Ramirez, Richard (1960-)
Ramirez, Richard (1960-)
Richard Ramirez, Satanist and serial killer, was born on February 29, 1960, in El Paso, Texas, the son of Julian and Mercedes Ramirez, Mexican immigrants. In his childhood, it was discovered that he was epileptic and subject to sporadic seizures. He also came under the influence of his Green Beret cousin who introduced him to marijuana and who taught him to fight and kill. He took to a life of crime, stealing money to pay for his drugs. Still in his teens, he began to imagine himself a child of Satan. At age 16 he was arrested for breaking into a room at the hotel where he worked part time, and raping a woman. He was released when the judge believed his story that the woman had lured him to the room for sex. In 1978, after turning 18, he moved to Los Angeles, California. By this time he was an accomplished burglar.
In Los Angeles, Ramirez's drug habit deepened as did the intensity of his crimes. He briefly flirted with the Church of Satan but quickly reverted to his loner ways. He did, however, have a deep belief that Lucifer would both protect and empower him. He was seemingly proved correct, as for several years he existed freely as a criminal. In June of 1984, however, he began the new phase of his life that was to bring him both notoriety and a lifetime in jail. For more than a year he operated in the Los Angeles suburbs burglarizing homes and savagely killing the residents, leaving occult symbols, usually an inverted pentagram (five-pointed star), behind.
In June of 1985, the police announced that a serial killer was loose in Los Angeles. The press called him the "Night Stalker." The following month, Ramirez finally left a clue to his identity behind, a fingerprint in a getaway car. Identified, Ramirez soon found his picture everywhere in the media, and people in the Mexican-American community where he lived recognized him and almost killed him before the police arrived to arrest him.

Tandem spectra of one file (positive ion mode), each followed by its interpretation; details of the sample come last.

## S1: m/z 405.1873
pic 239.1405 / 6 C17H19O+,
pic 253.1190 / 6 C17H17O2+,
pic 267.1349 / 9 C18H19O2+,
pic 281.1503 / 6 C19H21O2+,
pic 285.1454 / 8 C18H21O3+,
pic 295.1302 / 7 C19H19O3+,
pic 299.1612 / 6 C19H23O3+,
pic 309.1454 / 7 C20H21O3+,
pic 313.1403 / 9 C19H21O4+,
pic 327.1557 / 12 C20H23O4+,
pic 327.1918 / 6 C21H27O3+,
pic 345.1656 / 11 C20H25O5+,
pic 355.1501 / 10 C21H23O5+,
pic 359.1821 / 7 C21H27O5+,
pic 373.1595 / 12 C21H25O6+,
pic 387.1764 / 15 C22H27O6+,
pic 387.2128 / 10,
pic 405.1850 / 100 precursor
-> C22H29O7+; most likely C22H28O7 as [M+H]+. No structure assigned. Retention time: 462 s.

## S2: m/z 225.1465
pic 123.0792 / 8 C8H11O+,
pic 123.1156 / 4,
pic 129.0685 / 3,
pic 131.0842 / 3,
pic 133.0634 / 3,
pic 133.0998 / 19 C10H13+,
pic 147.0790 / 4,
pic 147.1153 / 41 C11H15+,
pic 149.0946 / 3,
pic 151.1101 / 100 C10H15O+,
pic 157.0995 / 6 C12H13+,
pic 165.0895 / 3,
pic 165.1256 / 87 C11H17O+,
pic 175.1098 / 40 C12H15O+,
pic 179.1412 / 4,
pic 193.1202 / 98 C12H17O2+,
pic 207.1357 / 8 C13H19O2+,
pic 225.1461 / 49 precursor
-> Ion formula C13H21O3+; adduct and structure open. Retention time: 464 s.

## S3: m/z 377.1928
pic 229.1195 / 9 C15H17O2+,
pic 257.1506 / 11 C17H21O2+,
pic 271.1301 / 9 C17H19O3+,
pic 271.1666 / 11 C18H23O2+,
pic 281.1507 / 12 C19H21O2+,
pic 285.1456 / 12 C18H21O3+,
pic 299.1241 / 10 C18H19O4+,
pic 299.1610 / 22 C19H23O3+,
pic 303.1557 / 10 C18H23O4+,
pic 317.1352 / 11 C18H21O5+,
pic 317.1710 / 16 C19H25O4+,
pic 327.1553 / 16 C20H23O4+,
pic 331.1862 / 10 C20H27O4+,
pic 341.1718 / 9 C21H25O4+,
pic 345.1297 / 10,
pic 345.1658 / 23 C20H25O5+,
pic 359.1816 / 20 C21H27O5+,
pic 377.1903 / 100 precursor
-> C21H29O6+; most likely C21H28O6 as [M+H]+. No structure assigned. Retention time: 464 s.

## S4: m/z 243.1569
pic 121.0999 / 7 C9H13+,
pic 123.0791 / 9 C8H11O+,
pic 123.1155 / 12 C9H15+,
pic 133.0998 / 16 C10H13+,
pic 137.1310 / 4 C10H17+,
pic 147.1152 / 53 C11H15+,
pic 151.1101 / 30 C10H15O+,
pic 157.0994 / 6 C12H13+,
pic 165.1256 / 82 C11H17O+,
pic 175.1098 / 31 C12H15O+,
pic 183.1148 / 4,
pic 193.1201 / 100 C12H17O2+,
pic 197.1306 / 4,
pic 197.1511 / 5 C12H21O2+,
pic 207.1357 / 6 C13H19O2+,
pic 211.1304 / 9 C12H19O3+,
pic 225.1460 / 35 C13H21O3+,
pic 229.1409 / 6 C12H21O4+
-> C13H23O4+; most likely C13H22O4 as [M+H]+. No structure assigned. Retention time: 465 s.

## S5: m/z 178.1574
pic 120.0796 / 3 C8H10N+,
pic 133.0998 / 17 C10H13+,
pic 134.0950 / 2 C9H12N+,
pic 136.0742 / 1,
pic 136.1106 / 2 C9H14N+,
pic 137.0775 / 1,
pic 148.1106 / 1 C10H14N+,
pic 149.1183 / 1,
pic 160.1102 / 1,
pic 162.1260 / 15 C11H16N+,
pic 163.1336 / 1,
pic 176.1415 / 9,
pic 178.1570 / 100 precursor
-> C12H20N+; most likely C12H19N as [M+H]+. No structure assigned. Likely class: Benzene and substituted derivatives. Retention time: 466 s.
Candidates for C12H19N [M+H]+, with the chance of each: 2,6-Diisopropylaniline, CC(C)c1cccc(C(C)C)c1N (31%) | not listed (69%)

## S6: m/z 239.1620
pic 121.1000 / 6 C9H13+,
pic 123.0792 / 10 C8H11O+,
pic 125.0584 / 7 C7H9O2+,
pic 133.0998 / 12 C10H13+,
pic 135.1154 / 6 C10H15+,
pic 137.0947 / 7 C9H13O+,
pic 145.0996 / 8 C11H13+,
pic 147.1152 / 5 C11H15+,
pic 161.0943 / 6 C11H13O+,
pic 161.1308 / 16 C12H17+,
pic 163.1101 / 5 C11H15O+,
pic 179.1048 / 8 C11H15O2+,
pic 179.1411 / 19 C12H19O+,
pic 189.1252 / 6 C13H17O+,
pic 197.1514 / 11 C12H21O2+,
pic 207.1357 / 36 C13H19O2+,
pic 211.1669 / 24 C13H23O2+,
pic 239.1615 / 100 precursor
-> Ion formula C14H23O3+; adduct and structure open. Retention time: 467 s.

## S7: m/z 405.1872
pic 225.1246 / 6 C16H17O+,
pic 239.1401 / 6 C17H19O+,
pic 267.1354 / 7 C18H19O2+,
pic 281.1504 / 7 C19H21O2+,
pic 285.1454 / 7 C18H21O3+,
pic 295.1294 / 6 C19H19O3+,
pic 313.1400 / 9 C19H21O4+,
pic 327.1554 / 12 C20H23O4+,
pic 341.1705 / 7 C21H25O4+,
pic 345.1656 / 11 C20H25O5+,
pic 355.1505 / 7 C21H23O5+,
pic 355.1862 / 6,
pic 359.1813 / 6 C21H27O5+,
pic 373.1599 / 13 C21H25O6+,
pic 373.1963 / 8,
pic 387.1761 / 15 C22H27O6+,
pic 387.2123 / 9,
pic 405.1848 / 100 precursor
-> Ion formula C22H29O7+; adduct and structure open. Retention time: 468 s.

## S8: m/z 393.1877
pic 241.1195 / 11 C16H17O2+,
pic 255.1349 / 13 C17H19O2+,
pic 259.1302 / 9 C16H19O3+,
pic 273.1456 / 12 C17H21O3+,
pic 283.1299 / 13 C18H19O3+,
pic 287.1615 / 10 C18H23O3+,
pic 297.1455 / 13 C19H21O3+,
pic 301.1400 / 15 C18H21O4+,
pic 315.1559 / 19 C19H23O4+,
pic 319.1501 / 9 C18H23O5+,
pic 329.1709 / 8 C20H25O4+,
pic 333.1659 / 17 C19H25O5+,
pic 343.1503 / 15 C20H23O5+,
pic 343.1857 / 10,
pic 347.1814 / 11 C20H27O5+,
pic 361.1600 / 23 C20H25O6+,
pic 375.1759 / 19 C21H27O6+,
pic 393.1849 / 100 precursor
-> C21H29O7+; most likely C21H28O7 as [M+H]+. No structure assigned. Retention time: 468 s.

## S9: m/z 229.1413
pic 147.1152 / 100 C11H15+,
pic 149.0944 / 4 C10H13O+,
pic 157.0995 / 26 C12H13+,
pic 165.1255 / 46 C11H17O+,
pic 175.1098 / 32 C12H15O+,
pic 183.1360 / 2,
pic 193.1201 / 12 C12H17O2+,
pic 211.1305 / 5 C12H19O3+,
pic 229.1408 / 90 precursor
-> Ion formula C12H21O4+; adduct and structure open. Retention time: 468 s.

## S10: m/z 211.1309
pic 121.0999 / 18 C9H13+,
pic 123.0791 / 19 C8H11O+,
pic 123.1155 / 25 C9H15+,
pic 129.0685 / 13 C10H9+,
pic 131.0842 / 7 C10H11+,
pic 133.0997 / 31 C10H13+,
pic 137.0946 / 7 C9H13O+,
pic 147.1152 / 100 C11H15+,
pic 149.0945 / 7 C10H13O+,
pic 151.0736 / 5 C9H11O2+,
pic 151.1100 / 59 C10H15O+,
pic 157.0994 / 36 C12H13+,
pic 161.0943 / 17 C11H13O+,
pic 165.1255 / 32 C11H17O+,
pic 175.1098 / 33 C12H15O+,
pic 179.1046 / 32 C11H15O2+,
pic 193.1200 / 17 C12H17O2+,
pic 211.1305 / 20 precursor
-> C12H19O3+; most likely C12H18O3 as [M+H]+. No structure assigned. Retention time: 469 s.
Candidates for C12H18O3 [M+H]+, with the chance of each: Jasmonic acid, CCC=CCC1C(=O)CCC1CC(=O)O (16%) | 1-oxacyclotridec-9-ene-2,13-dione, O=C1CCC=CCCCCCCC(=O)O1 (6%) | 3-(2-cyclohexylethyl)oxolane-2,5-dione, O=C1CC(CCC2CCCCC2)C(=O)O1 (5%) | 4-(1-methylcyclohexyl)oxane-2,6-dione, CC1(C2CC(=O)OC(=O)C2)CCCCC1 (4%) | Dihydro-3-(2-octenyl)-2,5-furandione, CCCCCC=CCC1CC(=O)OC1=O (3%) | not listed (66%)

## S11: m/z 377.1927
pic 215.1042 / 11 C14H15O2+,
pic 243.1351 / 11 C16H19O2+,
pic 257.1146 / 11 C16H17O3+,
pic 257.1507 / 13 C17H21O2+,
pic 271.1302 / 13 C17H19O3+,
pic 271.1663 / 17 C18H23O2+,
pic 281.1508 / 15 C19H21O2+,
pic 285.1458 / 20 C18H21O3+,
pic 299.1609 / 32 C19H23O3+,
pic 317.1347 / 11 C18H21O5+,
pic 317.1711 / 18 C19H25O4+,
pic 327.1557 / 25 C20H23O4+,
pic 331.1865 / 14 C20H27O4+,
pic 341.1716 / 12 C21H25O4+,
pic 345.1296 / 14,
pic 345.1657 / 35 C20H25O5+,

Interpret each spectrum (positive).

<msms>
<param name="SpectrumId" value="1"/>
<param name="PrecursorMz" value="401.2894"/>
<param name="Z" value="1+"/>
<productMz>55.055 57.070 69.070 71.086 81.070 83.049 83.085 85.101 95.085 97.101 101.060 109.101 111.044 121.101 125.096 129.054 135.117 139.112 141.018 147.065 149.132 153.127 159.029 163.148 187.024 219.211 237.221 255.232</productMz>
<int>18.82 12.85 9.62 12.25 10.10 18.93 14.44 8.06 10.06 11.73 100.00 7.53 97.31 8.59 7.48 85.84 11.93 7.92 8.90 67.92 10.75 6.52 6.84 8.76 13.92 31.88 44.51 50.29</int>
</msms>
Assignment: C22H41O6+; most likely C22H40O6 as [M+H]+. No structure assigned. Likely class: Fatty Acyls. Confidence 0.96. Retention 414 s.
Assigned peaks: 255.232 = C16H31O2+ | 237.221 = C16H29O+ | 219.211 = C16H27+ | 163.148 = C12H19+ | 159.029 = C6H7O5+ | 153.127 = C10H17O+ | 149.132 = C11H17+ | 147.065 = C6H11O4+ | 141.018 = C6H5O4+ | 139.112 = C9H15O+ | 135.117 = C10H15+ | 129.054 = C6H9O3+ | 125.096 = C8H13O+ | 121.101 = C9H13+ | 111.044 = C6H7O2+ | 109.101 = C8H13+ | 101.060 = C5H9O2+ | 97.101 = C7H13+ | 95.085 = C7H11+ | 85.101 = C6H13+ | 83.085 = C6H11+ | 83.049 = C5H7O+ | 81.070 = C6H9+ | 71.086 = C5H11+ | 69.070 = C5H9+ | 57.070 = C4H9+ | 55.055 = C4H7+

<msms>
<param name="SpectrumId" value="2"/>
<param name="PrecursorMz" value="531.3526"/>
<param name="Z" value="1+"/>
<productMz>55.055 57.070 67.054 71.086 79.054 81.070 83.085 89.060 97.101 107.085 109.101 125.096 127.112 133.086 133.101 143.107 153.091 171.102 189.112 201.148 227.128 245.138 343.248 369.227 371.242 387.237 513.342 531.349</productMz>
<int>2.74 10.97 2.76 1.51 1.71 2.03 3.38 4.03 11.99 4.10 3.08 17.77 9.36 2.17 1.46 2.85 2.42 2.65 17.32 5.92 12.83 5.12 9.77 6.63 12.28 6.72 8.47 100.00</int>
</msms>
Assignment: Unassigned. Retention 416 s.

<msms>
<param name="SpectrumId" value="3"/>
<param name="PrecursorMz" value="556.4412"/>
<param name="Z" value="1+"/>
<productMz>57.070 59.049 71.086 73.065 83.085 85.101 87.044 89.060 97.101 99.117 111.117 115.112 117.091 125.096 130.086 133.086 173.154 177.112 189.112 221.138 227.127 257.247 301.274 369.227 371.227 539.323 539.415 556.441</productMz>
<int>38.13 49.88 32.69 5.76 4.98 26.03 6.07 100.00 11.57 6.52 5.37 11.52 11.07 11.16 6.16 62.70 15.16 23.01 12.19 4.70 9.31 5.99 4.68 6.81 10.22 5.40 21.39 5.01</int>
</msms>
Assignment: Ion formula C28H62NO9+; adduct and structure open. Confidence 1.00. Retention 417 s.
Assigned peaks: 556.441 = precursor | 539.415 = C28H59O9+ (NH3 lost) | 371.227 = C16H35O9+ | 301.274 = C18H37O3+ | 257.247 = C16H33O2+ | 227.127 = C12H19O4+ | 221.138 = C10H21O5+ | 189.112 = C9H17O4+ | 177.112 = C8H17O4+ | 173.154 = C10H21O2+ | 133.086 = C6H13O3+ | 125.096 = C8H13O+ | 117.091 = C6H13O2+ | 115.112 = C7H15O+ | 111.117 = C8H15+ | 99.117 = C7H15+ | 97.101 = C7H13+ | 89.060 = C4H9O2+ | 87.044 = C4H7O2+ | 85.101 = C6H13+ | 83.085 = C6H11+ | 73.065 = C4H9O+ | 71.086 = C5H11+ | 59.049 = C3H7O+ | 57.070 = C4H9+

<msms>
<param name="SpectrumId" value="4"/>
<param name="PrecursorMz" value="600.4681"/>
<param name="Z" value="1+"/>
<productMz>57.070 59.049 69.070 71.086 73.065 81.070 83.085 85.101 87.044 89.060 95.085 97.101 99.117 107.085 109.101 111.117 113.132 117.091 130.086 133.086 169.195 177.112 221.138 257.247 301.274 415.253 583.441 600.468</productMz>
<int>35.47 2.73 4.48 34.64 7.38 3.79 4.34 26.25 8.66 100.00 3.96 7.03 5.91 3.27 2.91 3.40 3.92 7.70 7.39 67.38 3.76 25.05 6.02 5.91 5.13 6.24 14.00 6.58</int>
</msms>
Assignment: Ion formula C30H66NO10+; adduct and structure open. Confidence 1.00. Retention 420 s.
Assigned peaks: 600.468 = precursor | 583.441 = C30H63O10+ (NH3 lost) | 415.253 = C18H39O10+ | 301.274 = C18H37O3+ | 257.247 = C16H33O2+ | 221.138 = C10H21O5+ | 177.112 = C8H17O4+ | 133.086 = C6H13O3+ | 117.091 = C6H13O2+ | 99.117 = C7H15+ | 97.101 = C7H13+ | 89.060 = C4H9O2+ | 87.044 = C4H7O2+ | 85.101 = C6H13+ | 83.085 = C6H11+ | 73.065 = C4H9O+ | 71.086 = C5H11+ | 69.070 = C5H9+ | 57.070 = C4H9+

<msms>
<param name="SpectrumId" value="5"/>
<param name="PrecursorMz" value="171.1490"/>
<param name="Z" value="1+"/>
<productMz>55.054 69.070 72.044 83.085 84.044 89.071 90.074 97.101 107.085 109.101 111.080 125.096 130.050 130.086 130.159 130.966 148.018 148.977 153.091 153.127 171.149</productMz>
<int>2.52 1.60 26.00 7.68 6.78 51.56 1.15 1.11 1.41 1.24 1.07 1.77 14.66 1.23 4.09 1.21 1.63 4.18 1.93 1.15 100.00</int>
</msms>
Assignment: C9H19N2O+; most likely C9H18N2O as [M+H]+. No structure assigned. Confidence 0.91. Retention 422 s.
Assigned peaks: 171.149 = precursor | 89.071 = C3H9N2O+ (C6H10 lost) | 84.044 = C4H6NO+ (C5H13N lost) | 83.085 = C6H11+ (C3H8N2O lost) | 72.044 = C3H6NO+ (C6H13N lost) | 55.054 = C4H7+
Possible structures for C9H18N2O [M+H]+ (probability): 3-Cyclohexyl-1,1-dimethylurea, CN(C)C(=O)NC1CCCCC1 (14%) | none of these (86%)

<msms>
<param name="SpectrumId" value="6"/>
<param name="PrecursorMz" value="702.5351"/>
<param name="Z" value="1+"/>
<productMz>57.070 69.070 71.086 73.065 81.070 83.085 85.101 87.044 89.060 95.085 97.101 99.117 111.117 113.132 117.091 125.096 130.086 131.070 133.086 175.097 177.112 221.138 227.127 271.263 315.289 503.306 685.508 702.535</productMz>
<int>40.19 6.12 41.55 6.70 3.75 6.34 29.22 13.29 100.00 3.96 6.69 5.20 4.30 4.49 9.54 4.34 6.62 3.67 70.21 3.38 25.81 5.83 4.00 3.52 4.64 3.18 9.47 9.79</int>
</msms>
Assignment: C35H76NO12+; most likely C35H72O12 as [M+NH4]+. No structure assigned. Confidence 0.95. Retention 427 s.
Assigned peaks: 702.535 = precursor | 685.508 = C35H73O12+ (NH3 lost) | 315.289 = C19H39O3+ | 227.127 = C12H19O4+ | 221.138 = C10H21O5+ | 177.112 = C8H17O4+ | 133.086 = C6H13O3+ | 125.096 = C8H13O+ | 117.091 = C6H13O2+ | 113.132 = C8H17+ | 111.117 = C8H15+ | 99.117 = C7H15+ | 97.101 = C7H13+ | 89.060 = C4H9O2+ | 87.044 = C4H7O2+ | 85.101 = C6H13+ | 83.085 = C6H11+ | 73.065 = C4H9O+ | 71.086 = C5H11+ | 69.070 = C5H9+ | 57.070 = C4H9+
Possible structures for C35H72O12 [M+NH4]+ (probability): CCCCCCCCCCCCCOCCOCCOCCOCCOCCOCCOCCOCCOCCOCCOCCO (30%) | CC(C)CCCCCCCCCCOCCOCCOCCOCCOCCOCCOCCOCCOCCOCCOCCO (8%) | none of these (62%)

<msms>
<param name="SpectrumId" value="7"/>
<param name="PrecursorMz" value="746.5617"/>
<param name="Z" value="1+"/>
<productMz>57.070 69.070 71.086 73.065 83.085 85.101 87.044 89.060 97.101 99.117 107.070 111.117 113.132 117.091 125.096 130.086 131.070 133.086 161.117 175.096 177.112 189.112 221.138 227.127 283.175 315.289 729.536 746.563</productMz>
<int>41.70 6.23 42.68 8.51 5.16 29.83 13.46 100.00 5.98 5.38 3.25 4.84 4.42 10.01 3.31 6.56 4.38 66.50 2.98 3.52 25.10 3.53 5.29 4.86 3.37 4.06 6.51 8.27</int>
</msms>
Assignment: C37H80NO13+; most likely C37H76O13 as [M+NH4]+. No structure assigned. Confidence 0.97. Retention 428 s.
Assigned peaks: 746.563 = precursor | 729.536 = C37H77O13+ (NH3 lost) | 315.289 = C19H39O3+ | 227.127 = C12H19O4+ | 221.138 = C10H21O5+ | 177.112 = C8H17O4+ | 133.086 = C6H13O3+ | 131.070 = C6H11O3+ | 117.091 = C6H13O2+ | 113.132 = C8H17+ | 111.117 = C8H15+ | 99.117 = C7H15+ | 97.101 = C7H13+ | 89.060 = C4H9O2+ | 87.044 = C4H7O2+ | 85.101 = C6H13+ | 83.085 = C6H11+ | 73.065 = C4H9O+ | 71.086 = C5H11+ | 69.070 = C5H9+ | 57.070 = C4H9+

Ramirez was convicted on multiple counts of murder and rape and sentenced to death. Defiant, he scrawled a pentagram on the palm of his hand to show reporters. After the trial he still believed that Lucifer would avenge him. Though there was an overtone of occultism to his crimes, Ramirez proved in the end to be more like other serial killers than those involved in the occult, even the great majority of those who consider themselves Satanists.
As this edition goes to press, Ramirez remains alive and in prison while appeals to his death sentence are proceeding through the courts. In 1996 he married Doreen Lloyd, one of a handful of Ramirez female groupies who emerged over the years since his trial.
Carlo, Philip. The Night Stalker: The Life and Crimes of Richard Ramirez. New York: Pinnacle Books, 1996.
Lane, Brian. The Encyclopedia of Occult and Supernatural Murder. London: Brockhampton Press, 1995.